January 9th, 2012 | by ROBERT HAM Music | Posted In: Cut of the Day

Cut of the Day: The Shins "Simple Song," Port of Morrow (Columbia/Aural Apothecary)

     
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I've talked to plenty of artists who have made the jump from independent labels to the majors over the years, and the conversation usually ends up exactly like this: "It says it right there in our contract: 'complete artistic control.' They're not going to do anything to our sound. We haven't changed a bit." 

Um.....sure. 

Next time you read something like that in an artist interview - and believe you me, James Mercer will surely be spilling this line out the minute that anyone asks him about working with Columbia Records - do yourself a favor and compare the sound of Daydream Nation with Goo. Or White Blood Cells with Elephant. Or, yes to use the most hoary of examples, Bleach with Nevermind. There's no denying that once the money starts flowing into the band's coffers, the suits want a return on their investment.

So, bands capitulate to things like "radio remixes" and co-producers taking control of songs that they feel need to be sweetened for commercial/marketing opportunities or, in the case of The Shins, joining forces with folks like Greg Kurstin a gent who has helped make crowd pleasing sausage for the likes of Lily Allen, Foster The People, All Saints, and the Z100 girl pop triumvirate of Pink, Britney Spears, and Ke$ha. Neither band nor label are hedging their bets on this one.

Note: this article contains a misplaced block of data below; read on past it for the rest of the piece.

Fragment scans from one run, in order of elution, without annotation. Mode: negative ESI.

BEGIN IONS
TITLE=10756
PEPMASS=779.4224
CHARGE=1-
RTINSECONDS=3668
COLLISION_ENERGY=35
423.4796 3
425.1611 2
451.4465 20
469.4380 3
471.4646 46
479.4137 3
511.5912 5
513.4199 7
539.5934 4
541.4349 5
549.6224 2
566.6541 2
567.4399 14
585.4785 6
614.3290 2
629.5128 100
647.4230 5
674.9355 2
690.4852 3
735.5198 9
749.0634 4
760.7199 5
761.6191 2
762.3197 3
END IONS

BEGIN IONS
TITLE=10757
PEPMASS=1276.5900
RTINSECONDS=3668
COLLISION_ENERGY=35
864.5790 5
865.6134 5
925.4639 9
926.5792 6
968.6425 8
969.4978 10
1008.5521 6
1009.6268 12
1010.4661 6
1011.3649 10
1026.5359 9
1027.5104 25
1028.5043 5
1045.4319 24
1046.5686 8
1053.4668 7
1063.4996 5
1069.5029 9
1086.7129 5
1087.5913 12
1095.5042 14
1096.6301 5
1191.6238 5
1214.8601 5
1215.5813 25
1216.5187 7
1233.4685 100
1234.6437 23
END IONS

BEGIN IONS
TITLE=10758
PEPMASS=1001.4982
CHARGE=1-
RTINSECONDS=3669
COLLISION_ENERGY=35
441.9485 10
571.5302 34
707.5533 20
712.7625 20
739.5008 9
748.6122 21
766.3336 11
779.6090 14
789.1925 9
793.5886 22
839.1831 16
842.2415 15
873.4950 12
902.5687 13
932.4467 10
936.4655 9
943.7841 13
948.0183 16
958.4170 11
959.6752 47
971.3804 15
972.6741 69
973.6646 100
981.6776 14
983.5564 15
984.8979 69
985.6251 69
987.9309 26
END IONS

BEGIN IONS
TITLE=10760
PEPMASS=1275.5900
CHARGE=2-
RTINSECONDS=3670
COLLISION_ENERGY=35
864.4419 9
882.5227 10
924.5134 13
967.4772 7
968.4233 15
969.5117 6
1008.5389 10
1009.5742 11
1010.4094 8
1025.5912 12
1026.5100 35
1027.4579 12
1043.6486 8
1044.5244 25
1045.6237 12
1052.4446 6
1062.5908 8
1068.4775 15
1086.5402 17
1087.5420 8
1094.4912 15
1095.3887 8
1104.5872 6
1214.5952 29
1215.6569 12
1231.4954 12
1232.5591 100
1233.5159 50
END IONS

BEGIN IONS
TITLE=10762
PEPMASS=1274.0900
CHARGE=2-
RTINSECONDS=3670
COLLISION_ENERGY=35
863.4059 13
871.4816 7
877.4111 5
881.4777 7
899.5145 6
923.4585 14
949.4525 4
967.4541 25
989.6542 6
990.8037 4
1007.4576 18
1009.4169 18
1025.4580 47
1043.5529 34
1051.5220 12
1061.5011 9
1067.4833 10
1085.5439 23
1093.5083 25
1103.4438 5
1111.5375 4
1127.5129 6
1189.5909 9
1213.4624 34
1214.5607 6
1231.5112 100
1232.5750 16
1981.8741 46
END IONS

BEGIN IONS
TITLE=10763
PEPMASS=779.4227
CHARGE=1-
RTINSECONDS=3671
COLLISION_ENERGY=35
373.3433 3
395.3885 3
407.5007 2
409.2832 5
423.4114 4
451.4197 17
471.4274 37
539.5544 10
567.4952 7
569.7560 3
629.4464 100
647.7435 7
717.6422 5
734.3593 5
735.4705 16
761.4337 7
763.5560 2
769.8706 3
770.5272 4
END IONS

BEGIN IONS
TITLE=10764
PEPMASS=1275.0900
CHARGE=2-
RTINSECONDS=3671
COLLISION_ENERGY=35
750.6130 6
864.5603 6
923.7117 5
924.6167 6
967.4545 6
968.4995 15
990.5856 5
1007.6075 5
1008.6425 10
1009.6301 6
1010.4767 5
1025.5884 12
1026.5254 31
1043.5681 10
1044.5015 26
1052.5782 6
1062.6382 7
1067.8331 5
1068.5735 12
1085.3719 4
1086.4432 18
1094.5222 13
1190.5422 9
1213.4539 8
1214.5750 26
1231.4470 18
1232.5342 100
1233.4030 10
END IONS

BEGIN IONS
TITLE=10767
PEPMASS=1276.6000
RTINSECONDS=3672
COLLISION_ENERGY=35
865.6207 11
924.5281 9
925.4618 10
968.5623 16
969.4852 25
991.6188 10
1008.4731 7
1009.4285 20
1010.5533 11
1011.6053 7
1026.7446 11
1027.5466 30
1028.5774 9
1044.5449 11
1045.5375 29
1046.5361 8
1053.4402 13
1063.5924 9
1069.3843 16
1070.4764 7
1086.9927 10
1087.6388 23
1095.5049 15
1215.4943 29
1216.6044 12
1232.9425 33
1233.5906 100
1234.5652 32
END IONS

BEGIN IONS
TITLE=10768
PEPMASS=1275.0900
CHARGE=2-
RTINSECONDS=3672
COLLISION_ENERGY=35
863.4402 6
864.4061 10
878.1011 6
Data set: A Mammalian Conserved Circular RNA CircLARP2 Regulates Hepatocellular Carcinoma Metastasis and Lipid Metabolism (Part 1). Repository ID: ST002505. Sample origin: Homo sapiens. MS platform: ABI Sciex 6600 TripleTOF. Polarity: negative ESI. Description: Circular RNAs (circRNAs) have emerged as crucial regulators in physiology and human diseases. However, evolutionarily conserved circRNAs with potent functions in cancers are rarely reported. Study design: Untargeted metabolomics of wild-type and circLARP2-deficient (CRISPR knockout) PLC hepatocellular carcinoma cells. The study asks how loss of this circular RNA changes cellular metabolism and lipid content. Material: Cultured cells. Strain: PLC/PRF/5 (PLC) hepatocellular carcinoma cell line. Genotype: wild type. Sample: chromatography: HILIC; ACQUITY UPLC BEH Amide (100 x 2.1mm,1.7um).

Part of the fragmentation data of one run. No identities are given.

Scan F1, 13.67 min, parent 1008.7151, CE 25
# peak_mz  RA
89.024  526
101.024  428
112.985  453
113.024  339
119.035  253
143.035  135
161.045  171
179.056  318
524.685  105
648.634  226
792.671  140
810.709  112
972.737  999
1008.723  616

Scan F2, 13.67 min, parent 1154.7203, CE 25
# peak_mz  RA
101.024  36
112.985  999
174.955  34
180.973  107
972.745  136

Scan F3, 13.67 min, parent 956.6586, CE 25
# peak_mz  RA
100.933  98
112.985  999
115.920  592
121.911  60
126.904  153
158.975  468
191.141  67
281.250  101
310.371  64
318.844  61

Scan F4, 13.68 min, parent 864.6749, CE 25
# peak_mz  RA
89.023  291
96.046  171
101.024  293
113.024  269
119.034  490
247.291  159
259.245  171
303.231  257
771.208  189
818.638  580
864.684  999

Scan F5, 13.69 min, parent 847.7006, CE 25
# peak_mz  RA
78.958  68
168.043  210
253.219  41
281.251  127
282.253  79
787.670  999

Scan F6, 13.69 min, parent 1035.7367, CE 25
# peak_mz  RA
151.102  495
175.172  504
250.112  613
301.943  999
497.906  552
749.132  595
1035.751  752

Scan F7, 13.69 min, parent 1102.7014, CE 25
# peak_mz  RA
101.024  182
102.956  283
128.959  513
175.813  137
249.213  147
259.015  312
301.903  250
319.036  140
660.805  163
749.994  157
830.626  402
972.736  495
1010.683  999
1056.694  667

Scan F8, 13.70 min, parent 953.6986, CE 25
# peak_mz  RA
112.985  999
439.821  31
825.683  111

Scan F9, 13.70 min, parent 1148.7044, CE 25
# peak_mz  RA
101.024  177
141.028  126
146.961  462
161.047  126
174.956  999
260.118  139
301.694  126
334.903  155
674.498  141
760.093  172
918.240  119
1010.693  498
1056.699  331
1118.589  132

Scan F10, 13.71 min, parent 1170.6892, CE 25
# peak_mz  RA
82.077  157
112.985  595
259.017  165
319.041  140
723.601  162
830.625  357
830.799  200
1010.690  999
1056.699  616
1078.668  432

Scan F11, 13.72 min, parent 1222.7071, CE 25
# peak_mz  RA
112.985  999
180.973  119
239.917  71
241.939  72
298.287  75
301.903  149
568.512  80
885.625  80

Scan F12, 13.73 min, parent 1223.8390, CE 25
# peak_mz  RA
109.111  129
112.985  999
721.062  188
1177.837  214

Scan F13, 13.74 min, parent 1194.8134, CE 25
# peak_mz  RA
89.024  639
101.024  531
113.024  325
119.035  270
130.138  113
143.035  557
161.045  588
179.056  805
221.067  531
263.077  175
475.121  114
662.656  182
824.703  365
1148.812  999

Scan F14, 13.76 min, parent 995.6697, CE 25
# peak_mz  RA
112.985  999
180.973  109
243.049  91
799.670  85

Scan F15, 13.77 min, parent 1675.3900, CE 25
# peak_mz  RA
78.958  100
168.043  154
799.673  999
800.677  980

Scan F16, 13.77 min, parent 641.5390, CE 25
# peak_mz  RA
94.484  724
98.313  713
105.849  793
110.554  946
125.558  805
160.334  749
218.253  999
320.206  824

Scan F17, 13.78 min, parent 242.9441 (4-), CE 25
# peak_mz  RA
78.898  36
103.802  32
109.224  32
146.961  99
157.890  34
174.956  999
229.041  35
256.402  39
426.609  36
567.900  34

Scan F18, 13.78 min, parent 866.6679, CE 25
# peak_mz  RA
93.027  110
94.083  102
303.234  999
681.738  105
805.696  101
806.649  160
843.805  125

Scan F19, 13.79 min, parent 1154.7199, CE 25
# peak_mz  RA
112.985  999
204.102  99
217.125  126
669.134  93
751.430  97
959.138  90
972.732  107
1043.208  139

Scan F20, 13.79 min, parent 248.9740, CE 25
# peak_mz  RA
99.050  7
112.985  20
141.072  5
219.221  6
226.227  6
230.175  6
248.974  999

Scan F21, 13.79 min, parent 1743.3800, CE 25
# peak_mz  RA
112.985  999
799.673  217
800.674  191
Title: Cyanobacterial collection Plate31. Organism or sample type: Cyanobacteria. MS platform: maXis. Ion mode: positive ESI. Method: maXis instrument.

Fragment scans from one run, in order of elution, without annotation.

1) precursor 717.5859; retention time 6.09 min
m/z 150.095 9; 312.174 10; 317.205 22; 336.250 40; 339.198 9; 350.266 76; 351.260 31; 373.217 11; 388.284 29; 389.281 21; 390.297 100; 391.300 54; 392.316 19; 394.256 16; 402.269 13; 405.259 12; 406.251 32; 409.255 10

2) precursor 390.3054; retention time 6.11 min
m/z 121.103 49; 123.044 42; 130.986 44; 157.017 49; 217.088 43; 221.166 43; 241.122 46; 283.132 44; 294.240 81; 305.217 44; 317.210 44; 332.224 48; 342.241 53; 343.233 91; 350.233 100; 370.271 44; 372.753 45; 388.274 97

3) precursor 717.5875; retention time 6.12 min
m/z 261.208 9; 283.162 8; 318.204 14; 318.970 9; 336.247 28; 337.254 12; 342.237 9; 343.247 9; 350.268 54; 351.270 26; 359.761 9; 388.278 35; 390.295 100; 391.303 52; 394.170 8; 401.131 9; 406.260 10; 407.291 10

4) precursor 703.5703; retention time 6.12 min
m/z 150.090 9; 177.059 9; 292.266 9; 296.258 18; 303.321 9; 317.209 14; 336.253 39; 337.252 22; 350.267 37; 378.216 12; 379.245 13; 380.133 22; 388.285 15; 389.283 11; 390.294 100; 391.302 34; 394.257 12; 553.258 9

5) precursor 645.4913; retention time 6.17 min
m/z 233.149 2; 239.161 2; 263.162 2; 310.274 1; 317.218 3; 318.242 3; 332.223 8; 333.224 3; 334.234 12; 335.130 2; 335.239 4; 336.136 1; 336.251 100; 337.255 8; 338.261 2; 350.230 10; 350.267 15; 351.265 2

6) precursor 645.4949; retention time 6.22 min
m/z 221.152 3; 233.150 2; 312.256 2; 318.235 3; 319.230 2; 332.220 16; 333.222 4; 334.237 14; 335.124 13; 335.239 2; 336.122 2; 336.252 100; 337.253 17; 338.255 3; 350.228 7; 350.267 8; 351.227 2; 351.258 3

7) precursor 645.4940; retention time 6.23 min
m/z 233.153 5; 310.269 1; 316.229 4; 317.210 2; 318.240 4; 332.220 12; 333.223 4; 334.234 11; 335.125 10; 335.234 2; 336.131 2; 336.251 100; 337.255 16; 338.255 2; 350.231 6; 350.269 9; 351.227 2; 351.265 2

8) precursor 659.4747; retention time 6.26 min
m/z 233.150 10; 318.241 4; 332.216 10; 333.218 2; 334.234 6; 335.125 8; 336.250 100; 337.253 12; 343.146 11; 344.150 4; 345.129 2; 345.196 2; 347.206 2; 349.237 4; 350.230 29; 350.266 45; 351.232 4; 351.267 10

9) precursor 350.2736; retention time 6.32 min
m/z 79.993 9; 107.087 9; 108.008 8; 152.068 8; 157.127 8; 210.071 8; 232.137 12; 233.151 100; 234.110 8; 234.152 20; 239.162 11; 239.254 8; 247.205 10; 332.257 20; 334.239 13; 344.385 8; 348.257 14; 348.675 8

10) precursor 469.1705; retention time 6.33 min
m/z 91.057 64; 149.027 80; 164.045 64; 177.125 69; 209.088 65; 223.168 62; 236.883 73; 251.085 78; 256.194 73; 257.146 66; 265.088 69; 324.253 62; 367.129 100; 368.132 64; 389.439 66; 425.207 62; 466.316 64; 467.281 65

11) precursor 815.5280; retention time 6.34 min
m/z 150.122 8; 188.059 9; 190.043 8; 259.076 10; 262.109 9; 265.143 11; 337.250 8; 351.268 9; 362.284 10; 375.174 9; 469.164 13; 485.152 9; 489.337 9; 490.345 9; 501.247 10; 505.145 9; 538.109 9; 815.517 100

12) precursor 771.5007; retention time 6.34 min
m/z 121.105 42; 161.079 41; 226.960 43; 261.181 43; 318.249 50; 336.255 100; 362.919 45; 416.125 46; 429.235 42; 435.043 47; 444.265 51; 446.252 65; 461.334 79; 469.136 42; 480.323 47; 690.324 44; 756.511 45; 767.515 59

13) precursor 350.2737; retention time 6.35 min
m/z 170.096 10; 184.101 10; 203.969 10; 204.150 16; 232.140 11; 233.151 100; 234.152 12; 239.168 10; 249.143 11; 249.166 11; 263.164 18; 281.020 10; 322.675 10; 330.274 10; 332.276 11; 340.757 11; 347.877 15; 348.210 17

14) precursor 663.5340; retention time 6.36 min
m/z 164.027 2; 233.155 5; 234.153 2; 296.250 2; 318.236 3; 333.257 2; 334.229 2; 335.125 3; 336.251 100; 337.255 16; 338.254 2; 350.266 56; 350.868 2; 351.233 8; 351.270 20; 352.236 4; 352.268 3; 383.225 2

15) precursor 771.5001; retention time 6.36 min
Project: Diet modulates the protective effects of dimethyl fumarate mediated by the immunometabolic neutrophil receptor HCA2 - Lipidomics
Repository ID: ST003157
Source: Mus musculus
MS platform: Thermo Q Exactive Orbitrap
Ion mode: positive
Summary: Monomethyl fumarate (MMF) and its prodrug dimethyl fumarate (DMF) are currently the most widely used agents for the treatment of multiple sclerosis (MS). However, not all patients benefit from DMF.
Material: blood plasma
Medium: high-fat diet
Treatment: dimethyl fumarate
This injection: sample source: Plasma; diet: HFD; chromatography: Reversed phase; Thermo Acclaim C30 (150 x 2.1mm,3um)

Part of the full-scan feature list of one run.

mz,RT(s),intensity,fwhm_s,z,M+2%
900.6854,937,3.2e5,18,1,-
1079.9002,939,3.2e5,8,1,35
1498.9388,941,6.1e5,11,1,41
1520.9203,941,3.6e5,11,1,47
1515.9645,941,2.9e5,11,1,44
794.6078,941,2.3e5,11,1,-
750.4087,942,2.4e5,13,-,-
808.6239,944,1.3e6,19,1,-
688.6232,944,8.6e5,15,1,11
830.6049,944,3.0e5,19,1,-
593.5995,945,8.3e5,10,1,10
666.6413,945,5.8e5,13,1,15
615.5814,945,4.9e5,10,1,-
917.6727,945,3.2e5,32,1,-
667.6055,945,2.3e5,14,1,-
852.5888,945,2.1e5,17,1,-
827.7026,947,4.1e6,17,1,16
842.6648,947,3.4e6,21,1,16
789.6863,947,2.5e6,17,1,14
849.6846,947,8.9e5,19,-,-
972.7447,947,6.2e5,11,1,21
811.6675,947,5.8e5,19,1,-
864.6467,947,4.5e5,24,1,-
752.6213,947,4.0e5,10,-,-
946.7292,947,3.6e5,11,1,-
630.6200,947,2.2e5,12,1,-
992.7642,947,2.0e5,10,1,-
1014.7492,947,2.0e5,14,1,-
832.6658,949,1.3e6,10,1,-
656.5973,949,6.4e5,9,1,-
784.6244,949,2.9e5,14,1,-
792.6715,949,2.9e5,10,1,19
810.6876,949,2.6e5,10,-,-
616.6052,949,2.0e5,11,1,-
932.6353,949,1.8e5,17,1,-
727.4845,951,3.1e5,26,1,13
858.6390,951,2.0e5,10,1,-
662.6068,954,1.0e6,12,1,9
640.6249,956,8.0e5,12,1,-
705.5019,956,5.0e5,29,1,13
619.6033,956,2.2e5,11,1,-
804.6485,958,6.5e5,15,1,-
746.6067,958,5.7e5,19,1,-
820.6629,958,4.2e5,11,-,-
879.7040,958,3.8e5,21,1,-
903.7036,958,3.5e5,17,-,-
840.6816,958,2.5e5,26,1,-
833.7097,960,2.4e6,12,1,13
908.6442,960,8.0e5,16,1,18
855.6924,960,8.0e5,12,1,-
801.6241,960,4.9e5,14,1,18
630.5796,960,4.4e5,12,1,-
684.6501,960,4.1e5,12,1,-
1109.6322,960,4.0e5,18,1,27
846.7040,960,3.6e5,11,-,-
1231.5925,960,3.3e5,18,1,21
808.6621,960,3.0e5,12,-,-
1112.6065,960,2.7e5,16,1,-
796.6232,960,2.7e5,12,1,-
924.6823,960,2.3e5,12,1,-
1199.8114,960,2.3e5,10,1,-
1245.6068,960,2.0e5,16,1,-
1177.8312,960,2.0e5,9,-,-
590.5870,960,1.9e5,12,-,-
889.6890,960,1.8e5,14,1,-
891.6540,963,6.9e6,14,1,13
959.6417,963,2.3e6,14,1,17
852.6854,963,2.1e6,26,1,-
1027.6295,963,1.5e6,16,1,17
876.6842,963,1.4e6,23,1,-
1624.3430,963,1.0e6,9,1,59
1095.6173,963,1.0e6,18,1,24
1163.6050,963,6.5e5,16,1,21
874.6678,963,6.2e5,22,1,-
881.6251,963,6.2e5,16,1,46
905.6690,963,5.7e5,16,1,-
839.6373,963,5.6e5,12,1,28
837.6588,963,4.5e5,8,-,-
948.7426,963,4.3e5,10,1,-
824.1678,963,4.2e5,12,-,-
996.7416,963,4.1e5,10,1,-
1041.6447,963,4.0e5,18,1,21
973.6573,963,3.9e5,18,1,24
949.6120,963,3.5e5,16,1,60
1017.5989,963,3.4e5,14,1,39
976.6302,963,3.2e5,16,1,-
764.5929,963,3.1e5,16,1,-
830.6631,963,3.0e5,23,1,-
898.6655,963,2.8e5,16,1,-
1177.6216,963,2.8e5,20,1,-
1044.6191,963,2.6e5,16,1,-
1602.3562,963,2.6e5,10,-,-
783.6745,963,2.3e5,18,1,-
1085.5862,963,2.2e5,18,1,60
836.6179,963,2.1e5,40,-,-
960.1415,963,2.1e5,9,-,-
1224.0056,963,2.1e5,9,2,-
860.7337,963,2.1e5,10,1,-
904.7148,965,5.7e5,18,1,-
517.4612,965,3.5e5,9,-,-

I know this is talk that has been beaten to death in the blogs and music sections of print publications for years now, but it all came flooding back to me when I listened to "Simple Song" for the first time. 

The track (from the band's forthcoming full-length Port of Morrow) is pure gloss. The kind of brightly colored sheen that you see in commercials for nail color and lipstick. Nothing is left to chance: Mercer's vocal melodies feel cut and pasted from Shins tracks of yore, instrumental melodies pay homage to all kinds of familiar, comfort food fare (The Soft Bulletin, The Who, some of Phil Spector's late '60s hits), and the song is stuffed to bursting with sound and incident. Like most of the moves that Mercer has been making over the last few years (dumping 3/4 of his bandmates, jumping into bed with Danger Mouse), it feels completely self-conscious and overthought to a fault. And, by God, it's going to make Mercer, Columbia, and all who ride with them a crate full of cash. 

Not such a simple song after all, is it? 
 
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